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Into the hot zone

Team McChord Airmen unload a C-17 Globemaster III in Liberia, October 8, 2014. The Airmen assisted during an ebola outbreak in West Africa.

Team McChord Airmen unload a C-17 Globemaster III in Liberia, October 8, 2014. The Airmen assisted during an ebola outbreak in West Africa.

Airmen disembark in Liberia, October 8, 2014. The Airmen assisted during an ebola outbreak in the country.

Airmen disembark in Liberia, October 8, 2014. The Airmen assisted during an ebola outbreak in the country.

Marines, Airmen and soldiers board a C-17 Globemaster III at Leopold Sedar Senghor International Airport, Senegal, on October 19, 2014, bound for Monrovia, Liberia.

Marines, Airmen and soldiers board a C-17 Globemaster III at Leopold Sedar Senghor International Airport, Senegal, on October 19, 2014, bound for Monrovia, Liberia.

JOINT BASE LEWIS-MCCHORD, Wash. --

Air Force Airmen are trained to operate in many different environments and combat many different enemies. From the flak riddled skies over Europe during WWII to the subzero temperatures on the frigid ice of Antarctica during the annual Operation Deep Freeze, there really is no place our Airmen cannot triumph over. However, what happens in an austere environment where the enemy is not only deadly, but invisible?

On March 24, 2014, the World Health Organization reported an outbreak of Ebola virus disease (EVD) in Guinea, West Africa. This hemorrhagic fever causes extreme flu like systems, unexplained bleeding and bruising and is frequently fatal. Contagion was rampant and, within a few days of the first reported case, EVD spread from Guinea to Liberia and put most of West Africa in mortal danger. By September, both the WHO and Centers for Disease Control reported nearly 5,000 cases of EVD and 2,375 deaths. While U.S. medical teams and troops were already on the ground in West Africa, President Barak Obama pledged more assistance and on September 12, the Department of Defense named the U.S. military response to EVD outbreaks in West Africa, Operation United Assistance.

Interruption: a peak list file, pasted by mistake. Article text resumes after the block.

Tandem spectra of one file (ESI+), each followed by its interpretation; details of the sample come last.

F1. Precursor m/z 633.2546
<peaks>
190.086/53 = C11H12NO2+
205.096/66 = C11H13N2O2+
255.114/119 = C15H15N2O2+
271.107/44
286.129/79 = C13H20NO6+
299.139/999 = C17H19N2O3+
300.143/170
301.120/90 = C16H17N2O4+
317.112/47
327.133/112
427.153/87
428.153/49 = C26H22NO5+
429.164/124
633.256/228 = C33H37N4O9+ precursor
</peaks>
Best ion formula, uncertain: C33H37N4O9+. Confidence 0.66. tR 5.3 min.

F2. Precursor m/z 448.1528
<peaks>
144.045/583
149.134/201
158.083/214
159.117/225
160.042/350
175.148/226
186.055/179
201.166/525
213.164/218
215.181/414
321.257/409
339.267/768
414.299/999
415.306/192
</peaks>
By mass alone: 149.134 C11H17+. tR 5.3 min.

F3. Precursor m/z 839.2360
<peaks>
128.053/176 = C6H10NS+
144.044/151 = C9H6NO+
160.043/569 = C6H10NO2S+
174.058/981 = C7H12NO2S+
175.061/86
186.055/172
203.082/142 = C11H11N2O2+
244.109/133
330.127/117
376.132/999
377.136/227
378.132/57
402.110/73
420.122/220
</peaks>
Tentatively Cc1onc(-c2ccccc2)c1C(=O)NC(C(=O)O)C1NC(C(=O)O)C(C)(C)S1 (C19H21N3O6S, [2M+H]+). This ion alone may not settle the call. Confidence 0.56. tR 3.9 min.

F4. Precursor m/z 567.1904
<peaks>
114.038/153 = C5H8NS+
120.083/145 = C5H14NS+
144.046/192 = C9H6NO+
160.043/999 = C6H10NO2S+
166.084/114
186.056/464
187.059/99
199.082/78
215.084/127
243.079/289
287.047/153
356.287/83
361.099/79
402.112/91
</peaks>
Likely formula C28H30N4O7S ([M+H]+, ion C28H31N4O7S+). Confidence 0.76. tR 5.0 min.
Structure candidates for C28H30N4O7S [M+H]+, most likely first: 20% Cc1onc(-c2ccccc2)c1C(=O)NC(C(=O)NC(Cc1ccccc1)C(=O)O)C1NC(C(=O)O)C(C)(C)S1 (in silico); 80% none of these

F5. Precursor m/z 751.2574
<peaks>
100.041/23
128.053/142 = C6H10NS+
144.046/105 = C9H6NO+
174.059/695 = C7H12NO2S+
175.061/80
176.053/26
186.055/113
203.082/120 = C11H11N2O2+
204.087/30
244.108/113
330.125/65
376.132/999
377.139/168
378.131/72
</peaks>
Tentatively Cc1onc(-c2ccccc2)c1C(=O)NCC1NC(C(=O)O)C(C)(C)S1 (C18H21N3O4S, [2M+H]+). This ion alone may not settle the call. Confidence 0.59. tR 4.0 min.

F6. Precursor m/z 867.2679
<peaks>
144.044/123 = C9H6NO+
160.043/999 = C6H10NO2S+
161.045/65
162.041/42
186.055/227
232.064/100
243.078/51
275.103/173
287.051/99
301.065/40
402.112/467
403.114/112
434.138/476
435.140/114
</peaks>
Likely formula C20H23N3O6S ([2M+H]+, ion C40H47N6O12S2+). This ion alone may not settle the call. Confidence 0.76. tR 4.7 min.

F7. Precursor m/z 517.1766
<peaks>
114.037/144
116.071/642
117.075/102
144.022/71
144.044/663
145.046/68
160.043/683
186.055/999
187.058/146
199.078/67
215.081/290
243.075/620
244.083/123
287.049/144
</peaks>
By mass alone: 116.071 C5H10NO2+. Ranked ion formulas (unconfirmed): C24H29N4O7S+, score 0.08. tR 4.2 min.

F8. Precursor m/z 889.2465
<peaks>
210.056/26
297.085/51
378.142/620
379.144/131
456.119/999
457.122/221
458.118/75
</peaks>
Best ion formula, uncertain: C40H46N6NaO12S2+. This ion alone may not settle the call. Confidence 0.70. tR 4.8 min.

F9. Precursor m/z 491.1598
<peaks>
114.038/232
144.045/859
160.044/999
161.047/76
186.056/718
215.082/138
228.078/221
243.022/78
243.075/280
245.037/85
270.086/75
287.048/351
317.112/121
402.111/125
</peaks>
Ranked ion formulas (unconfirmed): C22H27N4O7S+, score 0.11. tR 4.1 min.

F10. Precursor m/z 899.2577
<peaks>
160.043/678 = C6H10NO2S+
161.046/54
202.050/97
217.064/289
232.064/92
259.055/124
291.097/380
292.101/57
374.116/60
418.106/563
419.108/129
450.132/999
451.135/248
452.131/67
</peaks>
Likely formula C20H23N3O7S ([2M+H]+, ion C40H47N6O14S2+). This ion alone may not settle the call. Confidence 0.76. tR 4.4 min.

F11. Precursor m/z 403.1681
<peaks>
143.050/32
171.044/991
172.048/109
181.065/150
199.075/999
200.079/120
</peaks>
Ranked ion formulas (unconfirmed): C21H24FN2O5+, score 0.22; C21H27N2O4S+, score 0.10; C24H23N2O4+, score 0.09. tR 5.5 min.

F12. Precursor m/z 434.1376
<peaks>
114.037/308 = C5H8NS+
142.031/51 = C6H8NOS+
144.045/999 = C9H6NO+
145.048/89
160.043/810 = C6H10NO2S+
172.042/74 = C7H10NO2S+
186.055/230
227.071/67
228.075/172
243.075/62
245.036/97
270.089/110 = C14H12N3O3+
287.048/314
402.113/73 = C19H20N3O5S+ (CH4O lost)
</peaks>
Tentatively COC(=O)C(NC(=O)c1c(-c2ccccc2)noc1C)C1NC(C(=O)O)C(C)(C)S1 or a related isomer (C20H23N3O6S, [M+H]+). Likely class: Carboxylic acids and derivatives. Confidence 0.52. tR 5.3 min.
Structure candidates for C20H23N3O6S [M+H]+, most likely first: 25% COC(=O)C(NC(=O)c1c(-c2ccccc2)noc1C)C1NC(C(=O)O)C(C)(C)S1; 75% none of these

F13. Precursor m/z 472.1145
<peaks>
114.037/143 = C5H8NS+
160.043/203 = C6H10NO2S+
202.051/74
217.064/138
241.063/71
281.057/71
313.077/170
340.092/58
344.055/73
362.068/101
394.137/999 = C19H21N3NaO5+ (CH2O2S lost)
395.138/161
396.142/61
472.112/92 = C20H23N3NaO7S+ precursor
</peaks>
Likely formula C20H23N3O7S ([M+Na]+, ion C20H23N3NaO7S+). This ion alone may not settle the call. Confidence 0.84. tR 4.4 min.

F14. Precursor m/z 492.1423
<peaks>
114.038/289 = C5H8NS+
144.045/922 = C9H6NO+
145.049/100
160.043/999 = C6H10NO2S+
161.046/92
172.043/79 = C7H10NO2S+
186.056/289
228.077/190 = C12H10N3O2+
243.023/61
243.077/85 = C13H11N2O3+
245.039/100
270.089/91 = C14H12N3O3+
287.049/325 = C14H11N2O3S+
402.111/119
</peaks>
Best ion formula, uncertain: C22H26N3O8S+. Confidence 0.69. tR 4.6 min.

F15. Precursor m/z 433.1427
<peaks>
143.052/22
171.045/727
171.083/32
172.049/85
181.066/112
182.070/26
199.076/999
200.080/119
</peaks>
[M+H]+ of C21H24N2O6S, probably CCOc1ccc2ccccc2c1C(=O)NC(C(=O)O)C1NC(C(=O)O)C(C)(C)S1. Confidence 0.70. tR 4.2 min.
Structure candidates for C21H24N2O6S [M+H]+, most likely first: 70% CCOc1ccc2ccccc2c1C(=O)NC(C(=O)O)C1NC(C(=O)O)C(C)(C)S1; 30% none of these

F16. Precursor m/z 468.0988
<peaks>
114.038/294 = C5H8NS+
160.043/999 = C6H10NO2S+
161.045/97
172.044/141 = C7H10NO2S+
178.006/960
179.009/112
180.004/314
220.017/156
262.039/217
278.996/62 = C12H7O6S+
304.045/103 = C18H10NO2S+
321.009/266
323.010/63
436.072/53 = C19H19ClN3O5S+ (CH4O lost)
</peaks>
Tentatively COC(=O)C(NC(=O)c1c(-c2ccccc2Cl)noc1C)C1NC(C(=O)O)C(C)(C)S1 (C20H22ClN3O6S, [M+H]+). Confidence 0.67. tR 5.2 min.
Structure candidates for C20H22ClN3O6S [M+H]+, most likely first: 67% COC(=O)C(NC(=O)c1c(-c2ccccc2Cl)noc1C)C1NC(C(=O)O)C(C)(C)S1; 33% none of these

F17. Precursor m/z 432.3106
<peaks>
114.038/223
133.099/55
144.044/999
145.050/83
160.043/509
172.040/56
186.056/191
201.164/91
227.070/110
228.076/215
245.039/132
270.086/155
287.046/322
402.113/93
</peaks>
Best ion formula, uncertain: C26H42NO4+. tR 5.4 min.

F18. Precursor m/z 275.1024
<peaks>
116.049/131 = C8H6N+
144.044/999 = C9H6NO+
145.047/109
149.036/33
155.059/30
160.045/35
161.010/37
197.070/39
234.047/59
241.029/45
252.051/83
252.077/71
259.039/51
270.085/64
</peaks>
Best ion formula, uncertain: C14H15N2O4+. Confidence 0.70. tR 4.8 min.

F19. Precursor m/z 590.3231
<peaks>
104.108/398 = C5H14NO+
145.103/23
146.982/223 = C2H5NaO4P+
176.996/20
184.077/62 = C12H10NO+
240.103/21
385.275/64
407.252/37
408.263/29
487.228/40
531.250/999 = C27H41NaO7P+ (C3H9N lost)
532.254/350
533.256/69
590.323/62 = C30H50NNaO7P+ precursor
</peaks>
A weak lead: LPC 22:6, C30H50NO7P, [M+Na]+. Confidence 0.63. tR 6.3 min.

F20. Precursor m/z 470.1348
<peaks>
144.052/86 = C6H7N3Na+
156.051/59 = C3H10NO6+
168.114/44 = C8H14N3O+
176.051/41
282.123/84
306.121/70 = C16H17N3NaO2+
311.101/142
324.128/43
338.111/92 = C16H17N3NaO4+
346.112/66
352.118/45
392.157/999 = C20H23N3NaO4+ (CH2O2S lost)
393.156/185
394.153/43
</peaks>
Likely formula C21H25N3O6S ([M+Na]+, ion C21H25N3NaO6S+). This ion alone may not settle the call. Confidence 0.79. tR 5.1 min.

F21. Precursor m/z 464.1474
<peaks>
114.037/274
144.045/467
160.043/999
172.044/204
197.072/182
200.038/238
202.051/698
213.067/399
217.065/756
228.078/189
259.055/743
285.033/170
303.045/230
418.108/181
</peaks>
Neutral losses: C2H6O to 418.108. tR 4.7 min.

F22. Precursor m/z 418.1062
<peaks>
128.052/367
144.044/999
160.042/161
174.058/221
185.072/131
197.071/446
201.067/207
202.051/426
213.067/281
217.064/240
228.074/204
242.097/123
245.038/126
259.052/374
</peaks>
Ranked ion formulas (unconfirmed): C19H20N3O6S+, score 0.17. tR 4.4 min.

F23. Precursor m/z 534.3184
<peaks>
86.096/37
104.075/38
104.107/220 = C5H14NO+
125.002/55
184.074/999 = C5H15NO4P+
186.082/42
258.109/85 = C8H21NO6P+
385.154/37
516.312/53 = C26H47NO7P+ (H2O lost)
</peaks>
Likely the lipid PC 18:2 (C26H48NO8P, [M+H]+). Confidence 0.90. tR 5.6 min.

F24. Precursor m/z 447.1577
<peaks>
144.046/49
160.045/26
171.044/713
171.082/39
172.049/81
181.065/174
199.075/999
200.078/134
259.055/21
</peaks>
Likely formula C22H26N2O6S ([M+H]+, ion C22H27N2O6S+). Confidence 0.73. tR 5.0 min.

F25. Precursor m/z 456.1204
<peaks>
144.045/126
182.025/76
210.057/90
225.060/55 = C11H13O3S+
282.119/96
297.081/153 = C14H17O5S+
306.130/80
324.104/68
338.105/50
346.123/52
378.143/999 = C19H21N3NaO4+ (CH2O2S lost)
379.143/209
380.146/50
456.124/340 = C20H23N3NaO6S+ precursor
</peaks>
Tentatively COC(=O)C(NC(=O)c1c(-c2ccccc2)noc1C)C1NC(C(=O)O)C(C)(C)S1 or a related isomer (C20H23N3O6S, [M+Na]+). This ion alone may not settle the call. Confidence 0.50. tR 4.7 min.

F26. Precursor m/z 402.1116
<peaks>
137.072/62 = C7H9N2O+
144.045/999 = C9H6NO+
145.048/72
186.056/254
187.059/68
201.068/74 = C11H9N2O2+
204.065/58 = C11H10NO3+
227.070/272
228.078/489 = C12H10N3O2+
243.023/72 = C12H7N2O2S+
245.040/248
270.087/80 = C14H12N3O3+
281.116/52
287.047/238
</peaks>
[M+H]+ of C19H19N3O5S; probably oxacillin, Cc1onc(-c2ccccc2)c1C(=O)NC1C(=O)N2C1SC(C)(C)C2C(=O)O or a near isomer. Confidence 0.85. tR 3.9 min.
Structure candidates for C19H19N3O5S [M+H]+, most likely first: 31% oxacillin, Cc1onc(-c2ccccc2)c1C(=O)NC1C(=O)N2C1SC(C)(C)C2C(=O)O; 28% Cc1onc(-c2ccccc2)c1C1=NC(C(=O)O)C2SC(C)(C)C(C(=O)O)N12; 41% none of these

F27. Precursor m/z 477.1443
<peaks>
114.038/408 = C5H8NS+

Due to the austere conditions and national emergency in Liberia, the 621st Contingency Response Wing out of Joint Base McGuire-Dix-Lakehurst, New Jersey, deployed to set up a joint task force port, operations center, and personnel living quarters in Monrovia, Liberia, in order for worldwide support to run smoothly through Monrovia’s airport. This operation was supported by C-17 Globemaster IIIs, including those from Joint Base Lewis McChord.

The first McChord support personnel left McChord on September 18 and the last McChord mission in support to curb the EVD epidemic returned on March 11, 2015. During this time, the 62nd and 446th Airlift Wings flew 169 sorties and 797 hours and transported 592 passengers and nearly three million pounds of cargo. Passengers included Airmen, Marines, members of the 101st Airborne, and medical personnel ready to combat the invisible enemy.

Operation United Assistance not only challenged C-17 crews flying in and out of the cramped and busy airfield in Monrovia, but also on their return to the U.S. After many deployments, Airmen try to get back into the groove of life and spend time with their families, but after United Assistance, aircrews had to maintain their distance until everyone was assured EVD did not catch a ride home. Due to the high infection and fatality rate, all McChord Airmen who traveled to West Africa in support of United Assistance were separated and monitored by the 62nd Medical Squadron for 21 days. Fortunately, no one in the Air Force became infected with EVD.

During United Assistance, C-17s proved to be effective workhorses transporting personnel and cargo in and out of West Africa to combat EVD. After the Ebola crisis waned, Air Force medical personnel, Air Mobility Command, and the Materiel Command gathered what they had learned and started planning for the future. They ensured the C-17 would continue to fly into hot zones with the creation of the Transport Isolation System (TIS) in 2015. The TIS was created to transport EVD infected personnel safely to medical centers. It fits on all C-17s and most C-130s, leveraging their unique capabilities of landing on shorter runways in harsh environments.

Constant innovation and a willingness to go and do whatever is necessary means Team McChord Airmen complete their mission, no matter how big or small the theat.

Sources: 62 AW History Office
Air Mobility Command History Office
621 CRW History Office